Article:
Amenemhat II was the son and successor of Sesostris I. His principal queen was named Neferu, attested through an inscription in the Sinai. He also had at least one son, Sesostris, who was to become his successor, and four daughters named Ita(-Weret), Khenemet, Sat-Hathor and Men-nebi.
A queen named Kemi-nebu, buried at his pyramid complex in Dashur, has recently been identified as a 13th Dynasty queen and was therefore not one of Amenemhat's wives.
According to Manetho, Amenemhat II ruled for 38 years, a number which is generally accepted. The Turin Kinglist is fragmentary at this point and only confirms 10 or more years. In view of the long reign of his predecessor, it is not impossible that Amenemhat II was already quite aged when he came to the throne, in which case a shorter reign is to be favoured.
Amenemhat shared the throne with his father as the junior partner in a co-regency during the first three years of his reign. It is tempting to explain this co-regency as a way of the ageing Sesostris to make sure that the royal line would be preserved and that his son would not have to face the same problems that he himself probably had to face at the start of his own reign.
The foreign policy of Amenemhat II appear to have been a continuation of his father's. There is evidence of extensive trade with parts of the Near East, Mesopotamia and even Crete. Several Egyptian objects, among them small statues and scarabs, were found at several Near Eastern sites. Among them a sphinx of princess Ita, that was probably sent to Syria as a trading gift. Especially favored were the Syrian port of Byblos, where the native ruling elite even made short inscriptions in hieroglyphic, referring to Egyptian gods. The foundation deposits of the temple of Tod, dated to the reign of Amenemhat, contained objects of Mesopotamian and Cretan origin.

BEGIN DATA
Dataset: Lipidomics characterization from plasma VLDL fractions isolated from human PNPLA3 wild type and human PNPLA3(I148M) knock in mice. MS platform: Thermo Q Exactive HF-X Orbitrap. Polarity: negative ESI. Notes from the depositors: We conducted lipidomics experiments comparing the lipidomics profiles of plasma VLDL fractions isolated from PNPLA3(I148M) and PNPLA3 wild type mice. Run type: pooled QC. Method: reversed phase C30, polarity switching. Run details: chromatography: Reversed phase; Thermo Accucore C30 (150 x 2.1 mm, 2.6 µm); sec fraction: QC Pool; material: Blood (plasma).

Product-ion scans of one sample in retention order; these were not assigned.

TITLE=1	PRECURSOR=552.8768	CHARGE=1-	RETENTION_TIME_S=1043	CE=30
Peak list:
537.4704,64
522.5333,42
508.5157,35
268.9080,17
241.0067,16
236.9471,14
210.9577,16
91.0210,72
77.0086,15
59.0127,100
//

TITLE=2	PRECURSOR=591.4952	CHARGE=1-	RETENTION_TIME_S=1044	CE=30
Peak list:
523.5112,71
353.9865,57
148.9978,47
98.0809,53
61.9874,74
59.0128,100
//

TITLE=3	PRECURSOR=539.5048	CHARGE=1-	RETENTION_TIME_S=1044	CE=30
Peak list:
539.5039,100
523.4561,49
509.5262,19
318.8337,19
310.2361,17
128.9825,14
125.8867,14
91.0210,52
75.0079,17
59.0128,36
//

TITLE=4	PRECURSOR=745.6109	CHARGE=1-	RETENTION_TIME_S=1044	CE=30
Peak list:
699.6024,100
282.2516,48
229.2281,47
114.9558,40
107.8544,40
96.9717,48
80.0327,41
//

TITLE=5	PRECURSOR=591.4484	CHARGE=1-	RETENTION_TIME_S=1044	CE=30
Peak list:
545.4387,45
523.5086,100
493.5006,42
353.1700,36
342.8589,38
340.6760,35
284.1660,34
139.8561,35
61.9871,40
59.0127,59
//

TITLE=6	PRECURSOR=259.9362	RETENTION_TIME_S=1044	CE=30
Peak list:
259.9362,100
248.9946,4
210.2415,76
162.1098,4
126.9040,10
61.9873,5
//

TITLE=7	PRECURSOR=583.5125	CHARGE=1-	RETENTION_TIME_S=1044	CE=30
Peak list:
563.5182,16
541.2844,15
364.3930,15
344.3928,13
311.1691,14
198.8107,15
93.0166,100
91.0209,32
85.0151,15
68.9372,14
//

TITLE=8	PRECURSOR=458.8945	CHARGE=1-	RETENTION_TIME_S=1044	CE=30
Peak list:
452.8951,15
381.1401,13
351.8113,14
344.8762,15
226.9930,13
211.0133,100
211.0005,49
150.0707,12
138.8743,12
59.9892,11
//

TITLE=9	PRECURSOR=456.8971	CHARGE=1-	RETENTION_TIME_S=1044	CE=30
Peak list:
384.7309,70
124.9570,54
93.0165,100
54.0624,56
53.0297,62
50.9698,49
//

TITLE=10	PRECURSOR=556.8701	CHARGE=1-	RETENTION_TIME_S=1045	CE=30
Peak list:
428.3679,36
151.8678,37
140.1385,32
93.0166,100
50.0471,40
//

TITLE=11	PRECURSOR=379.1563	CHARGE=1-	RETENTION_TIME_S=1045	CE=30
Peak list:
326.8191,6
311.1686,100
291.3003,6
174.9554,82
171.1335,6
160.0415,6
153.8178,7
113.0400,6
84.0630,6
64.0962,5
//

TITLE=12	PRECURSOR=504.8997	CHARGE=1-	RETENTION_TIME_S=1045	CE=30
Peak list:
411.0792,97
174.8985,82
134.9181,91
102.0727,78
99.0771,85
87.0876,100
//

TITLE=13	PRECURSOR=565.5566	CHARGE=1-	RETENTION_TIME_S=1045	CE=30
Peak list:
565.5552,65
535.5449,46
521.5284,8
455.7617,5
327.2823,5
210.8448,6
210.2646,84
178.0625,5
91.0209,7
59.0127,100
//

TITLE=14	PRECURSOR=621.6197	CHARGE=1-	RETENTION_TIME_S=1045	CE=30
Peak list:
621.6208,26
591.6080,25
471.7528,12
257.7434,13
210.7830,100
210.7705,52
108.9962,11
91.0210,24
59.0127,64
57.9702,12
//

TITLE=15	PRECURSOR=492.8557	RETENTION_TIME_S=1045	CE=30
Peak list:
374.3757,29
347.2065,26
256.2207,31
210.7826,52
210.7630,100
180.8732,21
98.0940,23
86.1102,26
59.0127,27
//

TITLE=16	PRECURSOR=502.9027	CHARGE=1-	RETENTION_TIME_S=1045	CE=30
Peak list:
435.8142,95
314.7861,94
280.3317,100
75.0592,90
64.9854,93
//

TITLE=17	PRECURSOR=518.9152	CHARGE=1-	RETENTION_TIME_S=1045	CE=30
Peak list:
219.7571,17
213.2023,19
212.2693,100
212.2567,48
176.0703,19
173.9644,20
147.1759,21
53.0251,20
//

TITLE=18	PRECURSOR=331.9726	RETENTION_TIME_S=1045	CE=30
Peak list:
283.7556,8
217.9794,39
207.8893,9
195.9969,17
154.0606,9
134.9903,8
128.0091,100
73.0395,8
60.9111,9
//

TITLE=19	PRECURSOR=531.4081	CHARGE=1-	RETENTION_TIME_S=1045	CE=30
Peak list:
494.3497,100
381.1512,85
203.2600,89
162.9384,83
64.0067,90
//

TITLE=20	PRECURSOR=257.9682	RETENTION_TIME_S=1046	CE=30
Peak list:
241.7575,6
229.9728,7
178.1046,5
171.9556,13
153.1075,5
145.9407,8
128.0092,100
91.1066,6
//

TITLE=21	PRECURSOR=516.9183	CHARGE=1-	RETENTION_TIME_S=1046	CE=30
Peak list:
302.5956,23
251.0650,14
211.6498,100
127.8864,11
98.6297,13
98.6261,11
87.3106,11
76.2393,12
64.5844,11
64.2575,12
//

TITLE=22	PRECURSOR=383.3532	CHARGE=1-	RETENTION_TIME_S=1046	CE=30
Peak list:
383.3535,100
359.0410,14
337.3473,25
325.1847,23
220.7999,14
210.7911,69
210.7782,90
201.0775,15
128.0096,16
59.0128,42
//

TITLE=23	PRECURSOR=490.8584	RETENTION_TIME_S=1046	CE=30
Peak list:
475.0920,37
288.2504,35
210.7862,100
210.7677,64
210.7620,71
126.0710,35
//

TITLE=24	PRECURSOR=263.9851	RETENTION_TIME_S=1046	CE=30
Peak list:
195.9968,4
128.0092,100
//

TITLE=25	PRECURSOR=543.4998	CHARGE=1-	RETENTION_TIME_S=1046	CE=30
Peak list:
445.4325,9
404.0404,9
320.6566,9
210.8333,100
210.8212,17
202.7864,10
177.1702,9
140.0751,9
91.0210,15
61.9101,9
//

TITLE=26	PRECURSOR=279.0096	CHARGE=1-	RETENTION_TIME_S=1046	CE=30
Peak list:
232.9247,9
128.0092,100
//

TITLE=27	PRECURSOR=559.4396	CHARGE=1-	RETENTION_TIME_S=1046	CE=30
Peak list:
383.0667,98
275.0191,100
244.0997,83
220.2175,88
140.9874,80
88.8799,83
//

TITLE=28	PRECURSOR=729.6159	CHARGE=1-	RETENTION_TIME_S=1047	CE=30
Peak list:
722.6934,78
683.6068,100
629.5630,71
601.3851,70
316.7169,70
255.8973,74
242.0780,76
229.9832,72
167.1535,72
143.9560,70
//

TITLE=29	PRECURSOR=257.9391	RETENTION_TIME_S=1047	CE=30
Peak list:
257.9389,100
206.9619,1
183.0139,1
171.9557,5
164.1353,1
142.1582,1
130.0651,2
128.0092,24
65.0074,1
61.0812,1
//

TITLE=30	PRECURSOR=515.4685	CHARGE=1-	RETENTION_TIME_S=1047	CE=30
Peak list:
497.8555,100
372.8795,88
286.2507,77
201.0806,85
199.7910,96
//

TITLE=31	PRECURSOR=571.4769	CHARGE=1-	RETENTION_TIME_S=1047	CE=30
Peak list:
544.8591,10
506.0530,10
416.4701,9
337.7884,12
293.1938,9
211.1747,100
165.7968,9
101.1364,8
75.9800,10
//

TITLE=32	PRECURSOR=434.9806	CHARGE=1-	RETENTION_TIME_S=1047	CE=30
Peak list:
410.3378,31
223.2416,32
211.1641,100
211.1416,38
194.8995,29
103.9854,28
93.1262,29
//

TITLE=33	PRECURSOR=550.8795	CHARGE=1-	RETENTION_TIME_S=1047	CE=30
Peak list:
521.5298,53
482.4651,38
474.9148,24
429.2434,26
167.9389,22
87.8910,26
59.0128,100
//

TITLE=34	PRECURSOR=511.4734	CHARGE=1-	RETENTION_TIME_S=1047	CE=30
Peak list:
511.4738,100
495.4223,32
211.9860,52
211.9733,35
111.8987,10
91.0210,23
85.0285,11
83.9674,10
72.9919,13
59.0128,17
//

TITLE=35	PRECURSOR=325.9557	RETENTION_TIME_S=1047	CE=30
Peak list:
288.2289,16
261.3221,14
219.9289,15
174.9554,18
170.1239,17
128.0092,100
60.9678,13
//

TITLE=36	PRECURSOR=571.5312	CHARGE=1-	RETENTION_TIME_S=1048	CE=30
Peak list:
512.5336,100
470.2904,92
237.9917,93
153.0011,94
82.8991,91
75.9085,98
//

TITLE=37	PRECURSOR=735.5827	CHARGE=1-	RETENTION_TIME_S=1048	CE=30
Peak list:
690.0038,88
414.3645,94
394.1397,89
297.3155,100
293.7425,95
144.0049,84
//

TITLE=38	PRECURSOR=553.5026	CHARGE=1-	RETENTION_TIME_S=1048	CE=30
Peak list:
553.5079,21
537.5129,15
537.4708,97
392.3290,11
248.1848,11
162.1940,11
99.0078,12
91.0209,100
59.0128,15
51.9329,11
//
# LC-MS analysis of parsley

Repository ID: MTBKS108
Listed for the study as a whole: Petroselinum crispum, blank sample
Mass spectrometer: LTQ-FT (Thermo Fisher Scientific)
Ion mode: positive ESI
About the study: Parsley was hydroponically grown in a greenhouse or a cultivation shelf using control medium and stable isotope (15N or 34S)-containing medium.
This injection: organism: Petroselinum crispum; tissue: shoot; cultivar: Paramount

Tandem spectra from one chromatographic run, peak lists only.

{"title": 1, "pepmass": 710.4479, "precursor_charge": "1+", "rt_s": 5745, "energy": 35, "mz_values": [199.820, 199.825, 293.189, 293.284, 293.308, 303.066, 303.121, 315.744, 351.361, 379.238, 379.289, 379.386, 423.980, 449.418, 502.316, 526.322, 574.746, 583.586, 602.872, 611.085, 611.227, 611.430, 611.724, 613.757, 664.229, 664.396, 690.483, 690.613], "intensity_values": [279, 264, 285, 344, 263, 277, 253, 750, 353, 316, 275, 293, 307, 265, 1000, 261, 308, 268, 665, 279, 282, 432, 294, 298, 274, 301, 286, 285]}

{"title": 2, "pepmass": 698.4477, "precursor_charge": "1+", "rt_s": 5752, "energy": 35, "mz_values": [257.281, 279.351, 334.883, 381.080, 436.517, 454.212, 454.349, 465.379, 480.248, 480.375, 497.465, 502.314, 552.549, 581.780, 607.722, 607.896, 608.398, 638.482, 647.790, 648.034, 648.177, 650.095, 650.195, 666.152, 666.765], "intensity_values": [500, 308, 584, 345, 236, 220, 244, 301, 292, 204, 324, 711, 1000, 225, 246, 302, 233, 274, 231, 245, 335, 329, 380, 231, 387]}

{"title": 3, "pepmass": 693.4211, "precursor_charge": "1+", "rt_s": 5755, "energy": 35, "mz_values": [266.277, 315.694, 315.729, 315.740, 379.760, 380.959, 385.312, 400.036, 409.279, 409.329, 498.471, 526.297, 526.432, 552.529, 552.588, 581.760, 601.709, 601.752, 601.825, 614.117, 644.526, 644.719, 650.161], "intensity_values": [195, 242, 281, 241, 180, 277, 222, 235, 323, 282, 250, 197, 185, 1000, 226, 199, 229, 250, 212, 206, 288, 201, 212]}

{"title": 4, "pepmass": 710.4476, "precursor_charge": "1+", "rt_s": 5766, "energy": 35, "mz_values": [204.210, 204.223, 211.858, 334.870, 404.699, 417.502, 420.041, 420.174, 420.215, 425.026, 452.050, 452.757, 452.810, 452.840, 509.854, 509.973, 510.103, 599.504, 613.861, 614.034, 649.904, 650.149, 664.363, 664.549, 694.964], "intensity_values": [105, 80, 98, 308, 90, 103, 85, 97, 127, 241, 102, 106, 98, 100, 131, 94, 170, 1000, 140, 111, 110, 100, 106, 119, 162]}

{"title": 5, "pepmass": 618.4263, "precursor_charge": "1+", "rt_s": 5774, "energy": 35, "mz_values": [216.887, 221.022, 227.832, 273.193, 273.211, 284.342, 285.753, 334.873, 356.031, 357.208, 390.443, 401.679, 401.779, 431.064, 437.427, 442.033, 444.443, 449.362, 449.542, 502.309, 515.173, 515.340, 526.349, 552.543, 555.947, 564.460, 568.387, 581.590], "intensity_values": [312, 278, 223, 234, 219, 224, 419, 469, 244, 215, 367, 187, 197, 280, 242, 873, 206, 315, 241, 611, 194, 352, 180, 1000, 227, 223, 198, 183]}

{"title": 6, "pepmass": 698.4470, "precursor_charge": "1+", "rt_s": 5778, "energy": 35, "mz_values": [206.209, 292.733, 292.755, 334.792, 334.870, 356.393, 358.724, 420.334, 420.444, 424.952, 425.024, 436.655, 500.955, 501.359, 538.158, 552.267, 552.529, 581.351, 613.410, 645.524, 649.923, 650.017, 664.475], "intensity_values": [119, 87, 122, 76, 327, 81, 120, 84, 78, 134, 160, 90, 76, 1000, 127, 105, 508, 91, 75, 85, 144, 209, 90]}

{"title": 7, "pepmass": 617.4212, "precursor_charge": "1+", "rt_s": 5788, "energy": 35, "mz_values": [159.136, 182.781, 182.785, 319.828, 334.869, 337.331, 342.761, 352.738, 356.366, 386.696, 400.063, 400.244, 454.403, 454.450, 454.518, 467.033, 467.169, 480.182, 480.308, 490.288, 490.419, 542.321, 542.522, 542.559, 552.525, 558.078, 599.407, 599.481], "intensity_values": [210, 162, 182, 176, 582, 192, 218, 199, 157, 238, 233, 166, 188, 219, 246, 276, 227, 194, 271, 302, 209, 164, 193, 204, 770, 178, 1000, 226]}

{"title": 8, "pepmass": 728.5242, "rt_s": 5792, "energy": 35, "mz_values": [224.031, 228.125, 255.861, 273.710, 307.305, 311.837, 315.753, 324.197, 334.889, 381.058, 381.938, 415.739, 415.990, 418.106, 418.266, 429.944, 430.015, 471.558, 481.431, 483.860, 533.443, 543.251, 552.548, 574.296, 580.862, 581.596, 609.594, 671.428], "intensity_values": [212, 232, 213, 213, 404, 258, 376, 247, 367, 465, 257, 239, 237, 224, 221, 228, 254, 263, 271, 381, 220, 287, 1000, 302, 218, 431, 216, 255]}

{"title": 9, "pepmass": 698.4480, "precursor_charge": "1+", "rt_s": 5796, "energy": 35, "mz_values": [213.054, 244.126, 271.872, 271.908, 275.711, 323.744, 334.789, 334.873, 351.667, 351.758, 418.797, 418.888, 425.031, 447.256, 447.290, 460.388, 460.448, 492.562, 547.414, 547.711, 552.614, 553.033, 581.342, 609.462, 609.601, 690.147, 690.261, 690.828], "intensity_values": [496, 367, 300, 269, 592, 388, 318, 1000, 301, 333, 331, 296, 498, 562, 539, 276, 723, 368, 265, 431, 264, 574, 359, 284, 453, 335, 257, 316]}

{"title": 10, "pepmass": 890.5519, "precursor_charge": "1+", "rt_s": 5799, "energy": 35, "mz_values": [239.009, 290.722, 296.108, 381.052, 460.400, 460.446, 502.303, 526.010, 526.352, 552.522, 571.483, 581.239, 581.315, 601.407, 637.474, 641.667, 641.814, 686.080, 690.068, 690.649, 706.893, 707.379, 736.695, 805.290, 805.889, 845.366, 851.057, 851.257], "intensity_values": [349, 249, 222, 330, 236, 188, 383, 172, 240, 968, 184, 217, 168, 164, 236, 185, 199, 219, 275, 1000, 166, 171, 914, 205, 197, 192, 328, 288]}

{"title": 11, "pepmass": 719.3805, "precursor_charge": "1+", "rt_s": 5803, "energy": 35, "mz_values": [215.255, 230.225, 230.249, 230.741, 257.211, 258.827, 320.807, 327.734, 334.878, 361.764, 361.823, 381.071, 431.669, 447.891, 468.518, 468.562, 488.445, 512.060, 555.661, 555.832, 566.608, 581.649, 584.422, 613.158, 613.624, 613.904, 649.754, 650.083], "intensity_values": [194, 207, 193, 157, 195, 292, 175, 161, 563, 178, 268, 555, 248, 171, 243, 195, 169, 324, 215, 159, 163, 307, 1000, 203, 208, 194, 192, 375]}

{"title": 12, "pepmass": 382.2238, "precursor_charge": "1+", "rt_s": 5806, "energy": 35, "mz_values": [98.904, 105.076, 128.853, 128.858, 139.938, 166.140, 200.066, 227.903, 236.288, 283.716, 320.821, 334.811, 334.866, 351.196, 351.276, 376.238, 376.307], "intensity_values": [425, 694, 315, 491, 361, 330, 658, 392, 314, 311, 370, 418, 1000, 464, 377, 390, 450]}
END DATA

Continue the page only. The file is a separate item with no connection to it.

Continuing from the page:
Not all contacts with Asia were as peaceful, however, as is shown by raids of Bedouin, probably in the Sinai and some Egyptian military activity against two unnamed Asian cities.
There was also at least one military expedition against Nubia and during his 28th year, Amenemhat II sent the official Khentikhetaywer as an envoy to Punt.
Not many buildings from the time of Amenemhat II remain. A pylon at Hermopolis, in Middle Egypt and the foundation deposits at Tod are, along with his pyramid at Dashur, the only notable monuments that were left from his reign.
The choice of location for his pyramid at Dashur, not far from the Bent and Red Pyramids built by 4th Dynasty king Snofru, raises the question why he did not build his funerary monument at El-Lisht like his father and grandfather. It is possible that Amenemhat sought to create a relationship between his dynasty and that of Snofru by doing so.
The pyramid complex is poorly preserved and is mostly known because of the exquisite jewelry that was found in some of the tombs of Amenemhat's daughters, located in the forecourt of the complex. The jewelry included rings, braces, necklaces and diadems and shows the excellent craftsmanship of the era.
- History -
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Last update: 25 July, 2009